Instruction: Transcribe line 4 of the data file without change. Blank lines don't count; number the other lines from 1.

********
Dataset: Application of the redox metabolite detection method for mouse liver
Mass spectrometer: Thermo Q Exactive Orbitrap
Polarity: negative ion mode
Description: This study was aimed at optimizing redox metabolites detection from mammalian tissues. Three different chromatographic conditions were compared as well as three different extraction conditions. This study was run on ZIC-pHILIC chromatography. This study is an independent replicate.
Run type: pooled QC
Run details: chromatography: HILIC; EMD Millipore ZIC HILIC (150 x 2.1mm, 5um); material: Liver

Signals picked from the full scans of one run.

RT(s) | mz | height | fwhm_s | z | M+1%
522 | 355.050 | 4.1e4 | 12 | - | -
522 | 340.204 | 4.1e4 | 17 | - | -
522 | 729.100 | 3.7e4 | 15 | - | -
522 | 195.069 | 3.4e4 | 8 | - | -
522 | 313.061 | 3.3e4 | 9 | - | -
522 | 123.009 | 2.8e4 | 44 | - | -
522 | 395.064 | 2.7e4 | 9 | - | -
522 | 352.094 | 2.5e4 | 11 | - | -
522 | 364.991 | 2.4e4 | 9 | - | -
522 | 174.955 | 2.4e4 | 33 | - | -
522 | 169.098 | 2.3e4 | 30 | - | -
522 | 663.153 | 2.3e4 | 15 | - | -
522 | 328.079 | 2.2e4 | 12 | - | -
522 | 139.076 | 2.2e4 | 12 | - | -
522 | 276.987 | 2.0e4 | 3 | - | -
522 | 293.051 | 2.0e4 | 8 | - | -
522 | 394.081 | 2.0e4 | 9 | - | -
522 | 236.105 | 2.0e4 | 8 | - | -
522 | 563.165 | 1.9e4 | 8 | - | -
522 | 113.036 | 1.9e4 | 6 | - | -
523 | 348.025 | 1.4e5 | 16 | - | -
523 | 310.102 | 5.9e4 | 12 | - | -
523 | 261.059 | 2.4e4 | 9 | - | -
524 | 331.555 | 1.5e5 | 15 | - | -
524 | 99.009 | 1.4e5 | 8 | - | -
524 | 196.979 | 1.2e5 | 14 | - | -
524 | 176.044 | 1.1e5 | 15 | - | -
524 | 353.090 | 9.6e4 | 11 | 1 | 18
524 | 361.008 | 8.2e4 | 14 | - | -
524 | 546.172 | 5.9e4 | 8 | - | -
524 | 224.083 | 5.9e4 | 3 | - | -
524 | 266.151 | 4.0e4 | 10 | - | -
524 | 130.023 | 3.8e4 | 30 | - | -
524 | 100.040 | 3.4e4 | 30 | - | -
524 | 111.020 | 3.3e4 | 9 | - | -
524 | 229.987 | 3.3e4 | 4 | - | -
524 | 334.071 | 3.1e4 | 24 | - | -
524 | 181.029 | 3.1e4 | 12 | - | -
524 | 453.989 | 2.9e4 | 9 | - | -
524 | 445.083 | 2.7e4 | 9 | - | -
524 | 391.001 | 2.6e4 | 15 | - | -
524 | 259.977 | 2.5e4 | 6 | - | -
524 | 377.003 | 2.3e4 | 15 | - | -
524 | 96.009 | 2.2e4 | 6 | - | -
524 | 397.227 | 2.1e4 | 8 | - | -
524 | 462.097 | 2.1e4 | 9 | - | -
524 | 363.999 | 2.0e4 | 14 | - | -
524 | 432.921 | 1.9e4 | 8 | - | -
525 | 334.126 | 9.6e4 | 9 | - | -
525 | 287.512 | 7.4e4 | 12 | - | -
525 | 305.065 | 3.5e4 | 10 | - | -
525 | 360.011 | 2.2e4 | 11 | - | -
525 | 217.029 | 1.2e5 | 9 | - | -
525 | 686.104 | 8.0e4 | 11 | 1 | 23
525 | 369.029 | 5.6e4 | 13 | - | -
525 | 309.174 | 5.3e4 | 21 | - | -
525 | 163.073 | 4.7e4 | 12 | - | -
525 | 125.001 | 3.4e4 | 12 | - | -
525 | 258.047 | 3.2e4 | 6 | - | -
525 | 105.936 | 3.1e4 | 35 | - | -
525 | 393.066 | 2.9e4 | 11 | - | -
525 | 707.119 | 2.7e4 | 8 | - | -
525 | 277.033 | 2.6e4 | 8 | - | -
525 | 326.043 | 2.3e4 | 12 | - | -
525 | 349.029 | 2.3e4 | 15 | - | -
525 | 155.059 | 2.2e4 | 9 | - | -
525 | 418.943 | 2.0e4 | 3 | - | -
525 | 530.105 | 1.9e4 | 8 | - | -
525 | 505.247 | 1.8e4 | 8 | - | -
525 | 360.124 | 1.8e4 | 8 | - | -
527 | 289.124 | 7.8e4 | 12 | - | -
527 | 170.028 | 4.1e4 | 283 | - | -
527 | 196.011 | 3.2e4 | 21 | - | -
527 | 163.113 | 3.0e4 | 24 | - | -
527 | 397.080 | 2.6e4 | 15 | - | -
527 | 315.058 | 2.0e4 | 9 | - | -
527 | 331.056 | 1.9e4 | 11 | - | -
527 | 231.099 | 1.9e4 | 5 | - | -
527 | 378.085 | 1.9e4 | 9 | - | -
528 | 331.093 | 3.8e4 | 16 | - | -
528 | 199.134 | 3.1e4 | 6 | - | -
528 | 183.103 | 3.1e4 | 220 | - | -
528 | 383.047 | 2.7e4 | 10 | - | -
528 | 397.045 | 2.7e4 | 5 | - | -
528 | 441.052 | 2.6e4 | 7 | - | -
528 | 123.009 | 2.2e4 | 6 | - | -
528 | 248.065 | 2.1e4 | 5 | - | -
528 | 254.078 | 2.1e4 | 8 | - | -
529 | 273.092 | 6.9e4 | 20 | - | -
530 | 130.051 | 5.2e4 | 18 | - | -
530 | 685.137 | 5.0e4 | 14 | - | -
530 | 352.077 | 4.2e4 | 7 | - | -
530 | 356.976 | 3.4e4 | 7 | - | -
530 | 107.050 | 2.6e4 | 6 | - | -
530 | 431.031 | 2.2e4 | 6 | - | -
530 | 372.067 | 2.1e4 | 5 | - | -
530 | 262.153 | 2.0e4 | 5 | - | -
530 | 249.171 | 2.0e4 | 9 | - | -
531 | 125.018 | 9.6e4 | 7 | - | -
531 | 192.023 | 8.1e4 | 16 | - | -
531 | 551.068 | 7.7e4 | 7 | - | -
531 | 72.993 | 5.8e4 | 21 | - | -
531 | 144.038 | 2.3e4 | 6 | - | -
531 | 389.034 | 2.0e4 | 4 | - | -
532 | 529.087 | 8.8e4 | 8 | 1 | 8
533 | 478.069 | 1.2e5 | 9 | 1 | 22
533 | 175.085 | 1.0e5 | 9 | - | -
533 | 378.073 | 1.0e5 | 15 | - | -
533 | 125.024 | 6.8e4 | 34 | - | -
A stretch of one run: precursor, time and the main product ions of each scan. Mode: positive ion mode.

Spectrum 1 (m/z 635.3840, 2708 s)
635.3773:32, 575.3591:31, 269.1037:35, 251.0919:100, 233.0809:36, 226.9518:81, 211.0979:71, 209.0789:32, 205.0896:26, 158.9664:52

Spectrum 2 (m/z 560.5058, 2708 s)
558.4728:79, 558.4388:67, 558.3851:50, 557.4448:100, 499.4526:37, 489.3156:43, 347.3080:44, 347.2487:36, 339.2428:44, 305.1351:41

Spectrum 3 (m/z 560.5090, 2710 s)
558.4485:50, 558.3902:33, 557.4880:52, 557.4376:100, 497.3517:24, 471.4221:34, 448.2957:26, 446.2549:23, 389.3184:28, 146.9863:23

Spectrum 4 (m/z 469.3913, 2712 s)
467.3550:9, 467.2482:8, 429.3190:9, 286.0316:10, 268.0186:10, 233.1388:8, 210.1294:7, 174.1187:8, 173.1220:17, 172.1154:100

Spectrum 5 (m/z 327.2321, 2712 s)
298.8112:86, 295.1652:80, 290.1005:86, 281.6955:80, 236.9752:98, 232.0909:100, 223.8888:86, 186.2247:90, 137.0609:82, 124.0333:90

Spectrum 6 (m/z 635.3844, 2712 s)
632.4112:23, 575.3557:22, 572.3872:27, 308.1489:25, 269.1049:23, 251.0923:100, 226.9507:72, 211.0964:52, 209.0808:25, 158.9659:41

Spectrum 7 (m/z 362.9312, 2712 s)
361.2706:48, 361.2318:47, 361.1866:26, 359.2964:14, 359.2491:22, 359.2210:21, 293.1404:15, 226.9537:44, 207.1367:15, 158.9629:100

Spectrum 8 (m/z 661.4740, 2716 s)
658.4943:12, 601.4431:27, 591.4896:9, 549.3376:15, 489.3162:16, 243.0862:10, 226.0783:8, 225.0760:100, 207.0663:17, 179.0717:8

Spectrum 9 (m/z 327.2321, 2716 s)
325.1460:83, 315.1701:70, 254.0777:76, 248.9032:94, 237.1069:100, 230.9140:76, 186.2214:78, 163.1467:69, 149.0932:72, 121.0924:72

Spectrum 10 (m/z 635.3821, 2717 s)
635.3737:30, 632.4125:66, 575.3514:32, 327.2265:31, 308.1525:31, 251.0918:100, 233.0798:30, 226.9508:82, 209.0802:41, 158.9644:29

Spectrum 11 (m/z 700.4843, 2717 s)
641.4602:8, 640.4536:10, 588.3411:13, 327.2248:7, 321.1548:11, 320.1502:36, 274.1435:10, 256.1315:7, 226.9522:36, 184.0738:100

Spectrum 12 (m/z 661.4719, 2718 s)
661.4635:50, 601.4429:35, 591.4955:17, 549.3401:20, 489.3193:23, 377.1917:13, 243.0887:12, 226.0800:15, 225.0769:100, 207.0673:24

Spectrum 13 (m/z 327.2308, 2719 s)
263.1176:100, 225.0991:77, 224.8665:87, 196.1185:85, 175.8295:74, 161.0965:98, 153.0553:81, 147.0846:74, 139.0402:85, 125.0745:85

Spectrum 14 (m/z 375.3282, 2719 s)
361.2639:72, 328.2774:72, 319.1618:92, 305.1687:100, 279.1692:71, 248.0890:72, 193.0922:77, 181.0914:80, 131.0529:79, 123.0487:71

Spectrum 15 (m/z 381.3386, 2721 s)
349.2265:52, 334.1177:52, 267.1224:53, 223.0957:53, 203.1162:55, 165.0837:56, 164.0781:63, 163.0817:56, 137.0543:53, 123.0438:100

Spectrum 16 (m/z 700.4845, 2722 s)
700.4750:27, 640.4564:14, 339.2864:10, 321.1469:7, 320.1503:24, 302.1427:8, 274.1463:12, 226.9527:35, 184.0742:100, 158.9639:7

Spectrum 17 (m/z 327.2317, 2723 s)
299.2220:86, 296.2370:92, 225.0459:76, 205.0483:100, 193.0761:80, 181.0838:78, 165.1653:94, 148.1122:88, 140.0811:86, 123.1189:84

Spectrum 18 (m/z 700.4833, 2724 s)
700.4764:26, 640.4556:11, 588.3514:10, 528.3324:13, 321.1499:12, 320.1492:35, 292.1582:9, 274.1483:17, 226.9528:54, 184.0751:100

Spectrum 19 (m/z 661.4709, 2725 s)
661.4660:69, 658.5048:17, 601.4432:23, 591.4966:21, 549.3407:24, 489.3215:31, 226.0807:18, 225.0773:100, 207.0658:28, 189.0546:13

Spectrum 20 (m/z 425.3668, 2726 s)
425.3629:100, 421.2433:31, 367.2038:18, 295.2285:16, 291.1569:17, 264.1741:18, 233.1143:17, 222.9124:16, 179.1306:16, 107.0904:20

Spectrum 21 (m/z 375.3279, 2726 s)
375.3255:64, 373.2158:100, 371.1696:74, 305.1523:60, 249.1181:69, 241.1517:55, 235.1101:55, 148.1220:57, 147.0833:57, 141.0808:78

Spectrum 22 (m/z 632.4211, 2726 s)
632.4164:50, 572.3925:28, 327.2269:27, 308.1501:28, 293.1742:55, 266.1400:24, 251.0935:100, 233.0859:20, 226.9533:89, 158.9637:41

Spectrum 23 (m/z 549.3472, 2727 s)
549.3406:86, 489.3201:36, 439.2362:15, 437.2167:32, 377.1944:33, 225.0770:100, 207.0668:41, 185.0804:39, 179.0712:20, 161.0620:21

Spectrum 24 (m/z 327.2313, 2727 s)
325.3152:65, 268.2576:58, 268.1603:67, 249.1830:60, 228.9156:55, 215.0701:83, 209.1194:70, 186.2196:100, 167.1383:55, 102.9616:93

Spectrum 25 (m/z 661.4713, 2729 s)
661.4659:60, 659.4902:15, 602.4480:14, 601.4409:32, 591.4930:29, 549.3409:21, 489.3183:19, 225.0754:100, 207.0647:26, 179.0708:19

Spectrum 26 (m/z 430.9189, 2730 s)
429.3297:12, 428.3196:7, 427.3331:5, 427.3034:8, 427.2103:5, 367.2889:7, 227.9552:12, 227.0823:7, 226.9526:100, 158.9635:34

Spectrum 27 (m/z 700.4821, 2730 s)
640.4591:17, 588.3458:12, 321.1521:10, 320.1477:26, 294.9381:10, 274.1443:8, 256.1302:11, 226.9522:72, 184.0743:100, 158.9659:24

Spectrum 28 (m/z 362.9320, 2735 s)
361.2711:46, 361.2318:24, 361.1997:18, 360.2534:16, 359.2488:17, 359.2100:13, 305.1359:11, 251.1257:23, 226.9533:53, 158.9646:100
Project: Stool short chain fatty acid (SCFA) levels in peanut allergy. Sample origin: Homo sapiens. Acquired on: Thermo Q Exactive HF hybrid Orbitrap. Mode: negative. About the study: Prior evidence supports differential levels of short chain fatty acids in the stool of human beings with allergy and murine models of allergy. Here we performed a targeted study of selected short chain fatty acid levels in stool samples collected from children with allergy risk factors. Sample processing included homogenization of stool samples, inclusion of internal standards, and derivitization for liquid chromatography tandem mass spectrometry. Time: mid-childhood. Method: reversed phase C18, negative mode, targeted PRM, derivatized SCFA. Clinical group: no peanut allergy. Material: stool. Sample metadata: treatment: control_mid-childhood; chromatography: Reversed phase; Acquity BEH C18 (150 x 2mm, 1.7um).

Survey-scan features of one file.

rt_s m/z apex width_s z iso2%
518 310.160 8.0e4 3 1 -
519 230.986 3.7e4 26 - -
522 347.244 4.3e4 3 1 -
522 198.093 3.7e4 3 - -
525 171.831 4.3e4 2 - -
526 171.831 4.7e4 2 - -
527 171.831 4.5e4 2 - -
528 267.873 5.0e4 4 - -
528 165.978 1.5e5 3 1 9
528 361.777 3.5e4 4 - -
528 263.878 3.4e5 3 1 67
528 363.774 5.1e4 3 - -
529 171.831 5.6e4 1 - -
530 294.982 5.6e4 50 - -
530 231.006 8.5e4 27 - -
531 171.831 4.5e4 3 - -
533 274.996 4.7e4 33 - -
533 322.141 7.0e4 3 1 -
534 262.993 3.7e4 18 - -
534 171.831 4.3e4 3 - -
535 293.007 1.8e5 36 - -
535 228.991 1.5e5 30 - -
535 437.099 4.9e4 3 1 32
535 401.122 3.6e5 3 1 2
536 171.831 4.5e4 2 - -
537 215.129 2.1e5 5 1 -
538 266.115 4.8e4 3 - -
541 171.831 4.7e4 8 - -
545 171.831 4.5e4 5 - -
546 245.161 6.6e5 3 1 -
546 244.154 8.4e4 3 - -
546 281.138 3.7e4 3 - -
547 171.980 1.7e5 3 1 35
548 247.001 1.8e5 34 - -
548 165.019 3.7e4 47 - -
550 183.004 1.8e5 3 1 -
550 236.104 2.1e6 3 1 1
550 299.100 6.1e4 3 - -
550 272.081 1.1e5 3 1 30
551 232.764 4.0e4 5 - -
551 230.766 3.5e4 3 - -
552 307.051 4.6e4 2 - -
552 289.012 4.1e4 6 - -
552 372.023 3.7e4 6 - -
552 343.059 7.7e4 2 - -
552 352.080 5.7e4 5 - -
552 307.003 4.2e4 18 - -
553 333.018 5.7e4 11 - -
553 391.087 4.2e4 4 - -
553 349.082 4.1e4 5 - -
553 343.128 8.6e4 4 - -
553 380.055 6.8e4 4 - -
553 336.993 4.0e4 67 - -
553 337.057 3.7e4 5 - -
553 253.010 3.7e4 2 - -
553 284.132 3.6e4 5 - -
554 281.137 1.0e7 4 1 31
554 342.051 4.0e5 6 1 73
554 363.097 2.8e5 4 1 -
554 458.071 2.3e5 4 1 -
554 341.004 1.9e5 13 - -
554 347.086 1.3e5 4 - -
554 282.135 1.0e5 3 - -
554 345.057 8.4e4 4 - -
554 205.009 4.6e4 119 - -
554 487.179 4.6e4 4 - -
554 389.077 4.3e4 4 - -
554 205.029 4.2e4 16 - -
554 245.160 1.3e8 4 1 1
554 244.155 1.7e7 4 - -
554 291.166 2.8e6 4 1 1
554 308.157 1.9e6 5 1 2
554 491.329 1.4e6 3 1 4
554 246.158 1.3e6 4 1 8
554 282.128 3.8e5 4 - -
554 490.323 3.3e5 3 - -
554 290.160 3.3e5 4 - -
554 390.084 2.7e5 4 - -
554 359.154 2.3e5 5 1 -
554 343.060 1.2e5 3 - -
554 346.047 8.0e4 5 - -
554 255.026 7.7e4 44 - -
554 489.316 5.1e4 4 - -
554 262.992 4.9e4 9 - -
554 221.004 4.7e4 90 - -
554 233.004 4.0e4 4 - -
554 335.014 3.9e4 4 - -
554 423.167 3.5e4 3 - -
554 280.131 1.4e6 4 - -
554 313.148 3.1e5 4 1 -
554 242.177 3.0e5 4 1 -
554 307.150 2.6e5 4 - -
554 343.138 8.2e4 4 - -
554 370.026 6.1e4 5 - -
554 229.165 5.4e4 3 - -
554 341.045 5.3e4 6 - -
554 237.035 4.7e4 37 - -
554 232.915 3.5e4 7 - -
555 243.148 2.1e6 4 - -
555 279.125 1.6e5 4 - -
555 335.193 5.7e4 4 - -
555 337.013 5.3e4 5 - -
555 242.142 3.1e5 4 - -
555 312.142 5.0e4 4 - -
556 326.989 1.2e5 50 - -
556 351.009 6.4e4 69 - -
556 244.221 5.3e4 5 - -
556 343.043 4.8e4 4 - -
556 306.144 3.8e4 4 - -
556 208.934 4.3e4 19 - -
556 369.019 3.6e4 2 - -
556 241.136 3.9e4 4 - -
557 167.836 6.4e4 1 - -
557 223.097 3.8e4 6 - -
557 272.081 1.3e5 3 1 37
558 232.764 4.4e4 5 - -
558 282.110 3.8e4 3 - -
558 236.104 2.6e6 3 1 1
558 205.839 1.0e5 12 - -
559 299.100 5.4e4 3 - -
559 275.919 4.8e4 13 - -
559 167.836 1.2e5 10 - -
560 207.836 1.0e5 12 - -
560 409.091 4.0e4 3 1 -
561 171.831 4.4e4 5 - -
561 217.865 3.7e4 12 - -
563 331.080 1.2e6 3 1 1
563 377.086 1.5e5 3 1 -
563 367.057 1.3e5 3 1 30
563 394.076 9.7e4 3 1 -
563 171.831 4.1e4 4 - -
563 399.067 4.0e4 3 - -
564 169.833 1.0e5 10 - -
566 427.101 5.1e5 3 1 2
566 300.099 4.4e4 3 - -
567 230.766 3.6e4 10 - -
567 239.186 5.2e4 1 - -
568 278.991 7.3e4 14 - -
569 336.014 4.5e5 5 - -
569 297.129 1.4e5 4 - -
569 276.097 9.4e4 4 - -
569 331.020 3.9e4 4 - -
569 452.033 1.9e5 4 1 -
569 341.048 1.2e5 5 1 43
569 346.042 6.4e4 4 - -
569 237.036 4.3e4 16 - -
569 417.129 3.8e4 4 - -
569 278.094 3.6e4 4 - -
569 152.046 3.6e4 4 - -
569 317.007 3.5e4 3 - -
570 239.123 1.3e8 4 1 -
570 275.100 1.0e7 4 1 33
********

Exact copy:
Description: This study was aimed at optimizing redox metabolites detection from mammalian tissues. Three different chromatographic conditions were compared as well as three different extraction conditions. This study was run on ZIC-pHILIC chromatography. This study is an independent replicate.